Prediction of Metal Ion–Binding Sites in Proteins Using the Fragment Transformation Method

Graduate Institute of Molecular Systems Biomedicine, China Medical University, Taichung, Taiwan.
PLoS ONE (Impact Factor: 3.53). 06/2012; 7(6):e39252. DOI: 10.1371/journal.pone.0039252
Source: PubMed

ABSTRACT The structure of a protein determines its function and its interactions with other factors. Regions of proteins that interact with ligands, substrates, and/or other proteins, tend to be conserved both in sequence and structure, and the residues involved are usually in close spatial proximity. More than 70,000 protein structures are currently found in the Protein Data Bank, and approximately one-third contain metal ions essential for function. Identifying and characterizing metal ion-binding sites experimentally is time-consuming and costly. Many computational methods have been developed to identify metal ion-binding sites, and most use only sequence information. For the work reported herein, we developed a method that uses sequence and structural information to predict the residues in metal ion-binding sites. Six types of metal ion-binding templates- those involving Ca(2+), Cu(2+), Fe(3+), Mg(2+), Mn(2+), and Zn(2+)-were constructed using the residues within 3.5 Å of the center of the metal ion. Using the fragment transformation method, we then compared known metal ion-binding sites with the templates to assess the accuracy of our method. Our method achieved an overall 94.6 % accuracy with a true positive rate of 60.5 % at a 5 % false positive rate and therefore constitutes a significant improvement in metal-binding site prediction.


Available from: Jau-Ji Lin, Jun 11, 2015
1 Follower
  • Source
    [Show abstract] [Hide abstract]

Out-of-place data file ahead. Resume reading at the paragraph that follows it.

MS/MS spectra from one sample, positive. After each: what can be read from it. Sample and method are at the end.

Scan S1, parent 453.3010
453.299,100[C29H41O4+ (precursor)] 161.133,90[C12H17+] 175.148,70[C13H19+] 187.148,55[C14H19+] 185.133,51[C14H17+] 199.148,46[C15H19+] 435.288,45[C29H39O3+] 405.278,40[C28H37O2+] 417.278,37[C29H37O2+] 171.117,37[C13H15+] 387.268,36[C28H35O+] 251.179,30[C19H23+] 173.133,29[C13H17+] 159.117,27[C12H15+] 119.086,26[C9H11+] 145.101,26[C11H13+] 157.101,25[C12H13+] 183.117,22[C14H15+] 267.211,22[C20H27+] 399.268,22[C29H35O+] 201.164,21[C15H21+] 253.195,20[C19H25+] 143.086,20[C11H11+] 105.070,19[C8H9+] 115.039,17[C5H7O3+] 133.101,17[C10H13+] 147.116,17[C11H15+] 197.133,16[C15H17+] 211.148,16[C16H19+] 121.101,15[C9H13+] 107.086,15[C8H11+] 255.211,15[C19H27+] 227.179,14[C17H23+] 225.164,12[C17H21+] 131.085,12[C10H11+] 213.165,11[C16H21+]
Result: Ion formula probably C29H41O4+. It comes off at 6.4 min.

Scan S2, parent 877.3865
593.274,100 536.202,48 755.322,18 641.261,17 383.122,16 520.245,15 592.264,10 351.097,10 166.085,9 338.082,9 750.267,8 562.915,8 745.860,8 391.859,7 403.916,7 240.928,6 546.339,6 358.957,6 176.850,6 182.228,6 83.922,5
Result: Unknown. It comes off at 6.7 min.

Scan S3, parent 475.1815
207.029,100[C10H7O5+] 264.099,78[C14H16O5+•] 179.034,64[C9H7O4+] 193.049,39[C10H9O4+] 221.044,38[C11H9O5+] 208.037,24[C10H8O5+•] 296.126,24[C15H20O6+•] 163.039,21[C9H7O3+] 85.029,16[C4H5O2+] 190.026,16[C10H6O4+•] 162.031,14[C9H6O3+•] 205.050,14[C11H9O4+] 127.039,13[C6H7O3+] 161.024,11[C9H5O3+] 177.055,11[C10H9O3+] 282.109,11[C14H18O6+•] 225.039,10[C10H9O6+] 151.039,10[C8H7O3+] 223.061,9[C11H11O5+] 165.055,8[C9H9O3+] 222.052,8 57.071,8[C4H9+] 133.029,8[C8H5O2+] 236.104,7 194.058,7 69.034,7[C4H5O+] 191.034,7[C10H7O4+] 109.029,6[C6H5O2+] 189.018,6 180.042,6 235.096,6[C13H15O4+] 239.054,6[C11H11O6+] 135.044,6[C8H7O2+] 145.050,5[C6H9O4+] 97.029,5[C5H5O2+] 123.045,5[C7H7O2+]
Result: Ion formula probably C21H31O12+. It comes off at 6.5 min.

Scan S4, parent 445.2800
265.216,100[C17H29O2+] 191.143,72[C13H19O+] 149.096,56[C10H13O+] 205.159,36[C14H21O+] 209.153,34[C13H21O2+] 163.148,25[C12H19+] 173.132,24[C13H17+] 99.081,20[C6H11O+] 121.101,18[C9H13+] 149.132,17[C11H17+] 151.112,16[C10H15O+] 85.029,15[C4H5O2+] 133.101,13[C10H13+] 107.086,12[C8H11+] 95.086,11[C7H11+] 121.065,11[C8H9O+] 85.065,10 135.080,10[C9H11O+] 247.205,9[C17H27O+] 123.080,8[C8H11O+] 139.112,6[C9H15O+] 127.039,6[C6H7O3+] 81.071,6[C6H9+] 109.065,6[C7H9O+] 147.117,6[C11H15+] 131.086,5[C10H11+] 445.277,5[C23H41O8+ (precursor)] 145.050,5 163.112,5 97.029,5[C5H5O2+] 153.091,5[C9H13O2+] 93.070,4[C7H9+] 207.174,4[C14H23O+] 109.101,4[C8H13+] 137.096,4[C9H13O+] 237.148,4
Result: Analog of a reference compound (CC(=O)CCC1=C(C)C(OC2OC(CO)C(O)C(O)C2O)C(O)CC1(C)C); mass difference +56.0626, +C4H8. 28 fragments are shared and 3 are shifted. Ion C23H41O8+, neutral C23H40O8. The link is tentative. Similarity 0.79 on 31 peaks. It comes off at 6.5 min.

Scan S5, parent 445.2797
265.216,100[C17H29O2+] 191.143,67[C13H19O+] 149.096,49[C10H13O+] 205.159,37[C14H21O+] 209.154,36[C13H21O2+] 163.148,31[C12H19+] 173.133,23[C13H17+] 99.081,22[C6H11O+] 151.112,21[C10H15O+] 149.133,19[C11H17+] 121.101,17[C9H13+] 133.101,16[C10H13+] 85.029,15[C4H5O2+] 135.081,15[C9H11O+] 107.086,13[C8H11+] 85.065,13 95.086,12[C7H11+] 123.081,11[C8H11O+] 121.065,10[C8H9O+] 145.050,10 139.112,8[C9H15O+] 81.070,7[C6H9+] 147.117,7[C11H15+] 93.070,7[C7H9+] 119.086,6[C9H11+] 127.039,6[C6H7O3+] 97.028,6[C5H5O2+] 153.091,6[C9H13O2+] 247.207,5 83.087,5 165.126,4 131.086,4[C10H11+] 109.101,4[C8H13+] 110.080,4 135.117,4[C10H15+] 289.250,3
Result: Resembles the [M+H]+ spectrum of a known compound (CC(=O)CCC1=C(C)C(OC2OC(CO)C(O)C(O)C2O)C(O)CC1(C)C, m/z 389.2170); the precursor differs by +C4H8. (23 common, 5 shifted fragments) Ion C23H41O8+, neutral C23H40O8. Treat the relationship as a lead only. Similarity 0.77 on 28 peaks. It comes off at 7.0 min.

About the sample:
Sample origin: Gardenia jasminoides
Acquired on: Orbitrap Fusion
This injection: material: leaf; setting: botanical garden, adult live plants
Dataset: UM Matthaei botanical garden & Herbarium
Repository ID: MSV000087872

ABSTRACT: Human schistosomiasis is a freshwater snail-transmitted disease caused by parasitic flatworms of the Schistosoma genus. Schistosoma haematobium, Schistosoma mansoni, and Schistosoma japonicum are the three major species infecting humans. These parasites undergo a complex developmental life cycle, in which they encounter a plethora of environmental signals. The presence of genes encoding the universal stress protein (USP) domain in the genomes of Schistosoma spp. suggests these flatworms are equipped to respond to unfavorable conditions. Though data on gene expression is available for USP genes, their biochemical and environmental regulation are incompletely understood. The identification of additional regulatory molecules for Schistosoma. USPs, which may be present in the human, snail, or water environments, could also be useful for schistosomiasis interventions. We developed a protocol that includes a visual analytics stage to facilitate integration, visualization, and decision making, from the results of sequence analyses and data collection on a set of 13 USPs from S. mansoni and S. japonicum. Multiple sequence alignment identified conserved sites that could be key residues regulating the function of USPs of the Schistosoma spp. Based on the consistency and completeness of sequence annotation, we prioritized for further research the gene for a 184-amino-acid-long USP that is present in the genomes of the three human-infecting Schistosoma spp. Calcium, zinc, and magnesium ions were predicted to interact with the protein product of the gene. Given that the initial effects of praziquantel on schistosomes include the influx of calcium ions, additional investigations are required to (1) functionally characterize the interactions of calcium ions with the amino acid residues of Schistosoma USPs; and (2) determine the transcriptional response of Schistosoma. USP genes to praziquantel. The data sets produced, and the visual analytics views that were developed, can be easily reused to develop new hypotheses.